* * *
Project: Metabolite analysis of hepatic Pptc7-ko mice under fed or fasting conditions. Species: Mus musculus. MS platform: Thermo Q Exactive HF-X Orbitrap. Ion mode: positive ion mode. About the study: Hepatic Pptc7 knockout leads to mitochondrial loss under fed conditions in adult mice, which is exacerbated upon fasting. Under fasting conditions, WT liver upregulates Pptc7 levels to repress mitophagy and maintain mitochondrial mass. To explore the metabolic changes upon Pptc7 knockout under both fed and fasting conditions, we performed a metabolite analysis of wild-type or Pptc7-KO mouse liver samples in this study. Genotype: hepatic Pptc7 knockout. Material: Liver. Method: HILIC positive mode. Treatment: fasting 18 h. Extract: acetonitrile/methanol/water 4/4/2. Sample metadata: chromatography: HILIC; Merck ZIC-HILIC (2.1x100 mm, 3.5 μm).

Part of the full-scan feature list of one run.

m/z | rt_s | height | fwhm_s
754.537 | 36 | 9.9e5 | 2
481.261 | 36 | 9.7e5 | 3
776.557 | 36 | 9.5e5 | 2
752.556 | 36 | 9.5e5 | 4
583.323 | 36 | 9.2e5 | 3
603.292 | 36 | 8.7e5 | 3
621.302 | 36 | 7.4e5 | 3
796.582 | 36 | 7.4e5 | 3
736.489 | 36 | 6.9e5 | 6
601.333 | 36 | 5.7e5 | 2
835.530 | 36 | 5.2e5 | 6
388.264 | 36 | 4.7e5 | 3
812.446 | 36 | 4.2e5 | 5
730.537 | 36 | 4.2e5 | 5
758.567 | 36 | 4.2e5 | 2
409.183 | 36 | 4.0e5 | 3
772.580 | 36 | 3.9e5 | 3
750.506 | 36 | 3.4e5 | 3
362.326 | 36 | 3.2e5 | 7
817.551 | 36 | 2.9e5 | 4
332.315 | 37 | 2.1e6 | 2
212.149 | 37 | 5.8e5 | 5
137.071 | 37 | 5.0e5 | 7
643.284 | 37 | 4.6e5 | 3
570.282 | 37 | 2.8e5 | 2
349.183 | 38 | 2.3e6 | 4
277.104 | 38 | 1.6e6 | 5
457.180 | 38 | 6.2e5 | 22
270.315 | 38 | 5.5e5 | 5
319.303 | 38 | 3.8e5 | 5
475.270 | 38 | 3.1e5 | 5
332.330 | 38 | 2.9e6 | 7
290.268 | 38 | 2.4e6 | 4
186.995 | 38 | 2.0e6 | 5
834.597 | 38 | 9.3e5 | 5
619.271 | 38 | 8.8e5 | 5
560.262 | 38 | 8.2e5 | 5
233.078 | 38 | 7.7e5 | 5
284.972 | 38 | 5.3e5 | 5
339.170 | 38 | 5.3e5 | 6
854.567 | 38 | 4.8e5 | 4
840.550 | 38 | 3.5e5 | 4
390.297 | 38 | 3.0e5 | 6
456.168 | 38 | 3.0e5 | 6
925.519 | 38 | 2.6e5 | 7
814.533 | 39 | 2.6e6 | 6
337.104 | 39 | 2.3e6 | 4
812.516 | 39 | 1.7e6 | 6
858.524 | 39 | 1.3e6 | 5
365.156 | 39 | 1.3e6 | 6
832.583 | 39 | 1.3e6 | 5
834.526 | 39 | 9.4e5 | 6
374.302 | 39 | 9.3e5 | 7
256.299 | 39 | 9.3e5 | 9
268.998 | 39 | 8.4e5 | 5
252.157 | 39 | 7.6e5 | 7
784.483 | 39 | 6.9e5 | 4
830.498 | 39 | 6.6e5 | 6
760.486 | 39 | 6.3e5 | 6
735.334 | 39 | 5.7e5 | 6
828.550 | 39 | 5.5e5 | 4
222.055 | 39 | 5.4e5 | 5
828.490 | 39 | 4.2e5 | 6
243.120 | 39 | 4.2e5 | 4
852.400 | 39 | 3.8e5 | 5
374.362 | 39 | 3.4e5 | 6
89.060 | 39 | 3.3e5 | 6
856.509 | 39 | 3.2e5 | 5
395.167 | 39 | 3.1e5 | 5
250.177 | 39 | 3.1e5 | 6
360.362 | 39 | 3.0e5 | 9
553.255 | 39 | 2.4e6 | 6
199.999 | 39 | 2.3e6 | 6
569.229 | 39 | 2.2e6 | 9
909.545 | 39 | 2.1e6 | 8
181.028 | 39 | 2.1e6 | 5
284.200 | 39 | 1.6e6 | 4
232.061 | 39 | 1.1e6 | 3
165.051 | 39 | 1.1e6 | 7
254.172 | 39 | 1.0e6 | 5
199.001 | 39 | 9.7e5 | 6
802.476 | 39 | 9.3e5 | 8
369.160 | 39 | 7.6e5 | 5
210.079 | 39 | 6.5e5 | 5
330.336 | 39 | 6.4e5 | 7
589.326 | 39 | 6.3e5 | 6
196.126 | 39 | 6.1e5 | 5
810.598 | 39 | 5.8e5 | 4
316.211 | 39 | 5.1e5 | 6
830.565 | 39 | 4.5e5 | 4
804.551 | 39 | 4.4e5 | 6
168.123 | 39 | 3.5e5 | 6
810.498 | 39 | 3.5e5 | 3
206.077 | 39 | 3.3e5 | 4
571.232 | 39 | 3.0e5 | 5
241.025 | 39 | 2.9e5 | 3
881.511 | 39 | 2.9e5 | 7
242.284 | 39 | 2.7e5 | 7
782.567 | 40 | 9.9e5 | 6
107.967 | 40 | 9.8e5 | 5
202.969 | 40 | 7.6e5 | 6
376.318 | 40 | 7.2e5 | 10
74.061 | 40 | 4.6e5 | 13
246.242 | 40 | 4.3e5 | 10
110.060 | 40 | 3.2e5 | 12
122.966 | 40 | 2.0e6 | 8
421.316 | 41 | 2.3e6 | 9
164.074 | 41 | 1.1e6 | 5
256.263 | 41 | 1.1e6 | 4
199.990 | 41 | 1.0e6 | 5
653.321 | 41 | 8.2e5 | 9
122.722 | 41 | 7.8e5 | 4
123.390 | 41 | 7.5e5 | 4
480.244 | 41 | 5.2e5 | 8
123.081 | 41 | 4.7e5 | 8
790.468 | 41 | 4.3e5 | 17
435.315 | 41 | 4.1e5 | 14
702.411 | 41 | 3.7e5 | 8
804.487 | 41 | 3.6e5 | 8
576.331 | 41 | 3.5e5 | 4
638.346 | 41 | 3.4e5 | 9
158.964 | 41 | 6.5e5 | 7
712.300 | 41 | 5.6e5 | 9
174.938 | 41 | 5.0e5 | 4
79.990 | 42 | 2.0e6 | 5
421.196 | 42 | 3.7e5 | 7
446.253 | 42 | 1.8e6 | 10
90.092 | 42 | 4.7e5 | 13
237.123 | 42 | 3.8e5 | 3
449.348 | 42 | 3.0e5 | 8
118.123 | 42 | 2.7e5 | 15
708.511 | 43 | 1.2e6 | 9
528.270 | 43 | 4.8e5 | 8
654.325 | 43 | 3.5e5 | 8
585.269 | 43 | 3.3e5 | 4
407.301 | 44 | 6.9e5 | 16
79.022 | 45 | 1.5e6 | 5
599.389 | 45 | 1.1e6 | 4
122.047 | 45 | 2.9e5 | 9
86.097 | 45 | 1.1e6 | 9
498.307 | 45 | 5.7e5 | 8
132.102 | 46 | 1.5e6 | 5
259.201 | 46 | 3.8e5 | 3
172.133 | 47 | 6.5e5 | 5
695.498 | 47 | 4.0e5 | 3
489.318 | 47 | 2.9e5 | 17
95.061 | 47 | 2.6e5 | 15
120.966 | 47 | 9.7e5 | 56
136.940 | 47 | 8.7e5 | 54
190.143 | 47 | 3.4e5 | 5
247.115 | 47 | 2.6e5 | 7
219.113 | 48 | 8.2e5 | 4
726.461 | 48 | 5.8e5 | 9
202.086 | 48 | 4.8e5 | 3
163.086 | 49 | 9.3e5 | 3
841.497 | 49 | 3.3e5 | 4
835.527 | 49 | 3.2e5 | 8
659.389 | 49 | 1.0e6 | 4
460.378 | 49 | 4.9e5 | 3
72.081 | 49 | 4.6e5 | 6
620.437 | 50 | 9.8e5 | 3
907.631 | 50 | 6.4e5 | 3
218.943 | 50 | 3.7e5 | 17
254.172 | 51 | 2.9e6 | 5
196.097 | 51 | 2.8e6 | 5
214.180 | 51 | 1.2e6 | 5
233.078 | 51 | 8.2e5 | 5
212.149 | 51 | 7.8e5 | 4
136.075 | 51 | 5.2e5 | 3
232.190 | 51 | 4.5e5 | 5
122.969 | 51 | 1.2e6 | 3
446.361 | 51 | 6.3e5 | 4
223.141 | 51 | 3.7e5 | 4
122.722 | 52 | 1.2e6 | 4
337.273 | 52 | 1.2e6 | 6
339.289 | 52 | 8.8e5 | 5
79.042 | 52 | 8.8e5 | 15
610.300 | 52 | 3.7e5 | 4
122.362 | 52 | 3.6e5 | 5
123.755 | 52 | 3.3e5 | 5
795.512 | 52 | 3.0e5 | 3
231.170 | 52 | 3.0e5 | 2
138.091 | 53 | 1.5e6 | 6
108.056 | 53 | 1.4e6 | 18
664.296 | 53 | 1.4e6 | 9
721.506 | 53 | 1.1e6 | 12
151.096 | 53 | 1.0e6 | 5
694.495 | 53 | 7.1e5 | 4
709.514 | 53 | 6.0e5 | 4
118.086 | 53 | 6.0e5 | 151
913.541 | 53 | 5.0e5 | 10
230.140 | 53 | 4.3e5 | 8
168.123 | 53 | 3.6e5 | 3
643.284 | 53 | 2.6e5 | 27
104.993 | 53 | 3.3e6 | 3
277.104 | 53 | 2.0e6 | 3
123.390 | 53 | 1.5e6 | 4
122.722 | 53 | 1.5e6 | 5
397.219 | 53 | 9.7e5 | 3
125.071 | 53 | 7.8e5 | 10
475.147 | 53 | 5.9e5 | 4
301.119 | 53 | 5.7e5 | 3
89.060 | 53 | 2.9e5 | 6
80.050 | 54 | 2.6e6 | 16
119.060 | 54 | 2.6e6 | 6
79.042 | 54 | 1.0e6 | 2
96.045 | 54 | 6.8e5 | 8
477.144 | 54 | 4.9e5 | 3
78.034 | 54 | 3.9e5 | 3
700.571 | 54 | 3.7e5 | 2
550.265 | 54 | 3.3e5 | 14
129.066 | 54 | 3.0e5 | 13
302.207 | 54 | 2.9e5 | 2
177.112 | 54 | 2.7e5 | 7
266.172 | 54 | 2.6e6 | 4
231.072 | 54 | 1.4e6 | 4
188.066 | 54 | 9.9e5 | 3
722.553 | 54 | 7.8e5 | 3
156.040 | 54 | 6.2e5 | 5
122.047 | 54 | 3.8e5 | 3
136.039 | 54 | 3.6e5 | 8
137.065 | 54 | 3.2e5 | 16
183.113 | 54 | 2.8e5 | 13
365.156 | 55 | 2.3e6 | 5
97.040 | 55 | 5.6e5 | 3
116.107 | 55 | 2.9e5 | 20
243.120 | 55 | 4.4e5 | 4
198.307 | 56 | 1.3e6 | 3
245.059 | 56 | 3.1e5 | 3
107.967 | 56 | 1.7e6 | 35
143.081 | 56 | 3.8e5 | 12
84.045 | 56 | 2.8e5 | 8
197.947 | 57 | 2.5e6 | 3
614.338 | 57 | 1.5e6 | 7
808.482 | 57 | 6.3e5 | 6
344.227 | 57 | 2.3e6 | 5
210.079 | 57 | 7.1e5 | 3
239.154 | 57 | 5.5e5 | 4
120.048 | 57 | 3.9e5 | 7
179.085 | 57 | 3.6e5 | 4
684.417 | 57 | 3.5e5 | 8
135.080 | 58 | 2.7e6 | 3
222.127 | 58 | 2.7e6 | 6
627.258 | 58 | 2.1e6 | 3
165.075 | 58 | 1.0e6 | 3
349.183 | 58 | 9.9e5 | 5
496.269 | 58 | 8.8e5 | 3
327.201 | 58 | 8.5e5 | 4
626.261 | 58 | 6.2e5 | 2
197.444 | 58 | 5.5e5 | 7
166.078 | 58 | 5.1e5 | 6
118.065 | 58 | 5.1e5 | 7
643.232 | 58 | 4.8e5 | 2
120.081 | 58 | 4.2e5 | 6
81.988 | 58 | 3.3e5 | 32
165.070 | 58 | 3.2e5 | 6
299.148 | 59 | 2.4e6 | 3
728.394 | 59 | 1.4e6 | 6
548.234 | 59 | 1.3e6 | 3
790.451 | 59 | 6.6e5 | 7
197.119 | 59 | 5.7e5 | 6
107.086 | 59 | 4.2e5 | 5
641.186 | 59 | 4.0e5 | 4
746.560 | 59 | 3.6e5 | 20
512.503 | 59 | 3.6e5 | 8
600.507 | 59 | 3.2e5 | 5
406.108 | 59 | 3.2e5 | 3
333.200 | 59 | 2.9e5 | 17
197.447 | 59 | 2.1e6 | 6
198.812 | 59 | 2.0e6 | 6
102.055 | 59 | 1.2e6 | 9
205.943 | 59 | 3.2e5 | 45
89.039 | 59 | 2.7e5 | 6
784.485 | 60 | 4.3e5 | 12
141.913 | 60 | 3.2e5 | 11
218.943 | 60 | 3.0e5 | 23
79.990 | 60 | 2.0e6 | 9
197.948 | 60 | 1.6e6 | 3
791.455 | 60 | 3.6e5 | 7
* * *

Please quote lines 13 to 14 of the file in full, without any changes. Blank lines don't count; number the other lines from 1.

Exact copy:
601.333 | 36 | 5.7e5 | 2
835.530 | 36 | 5.2e5 | 6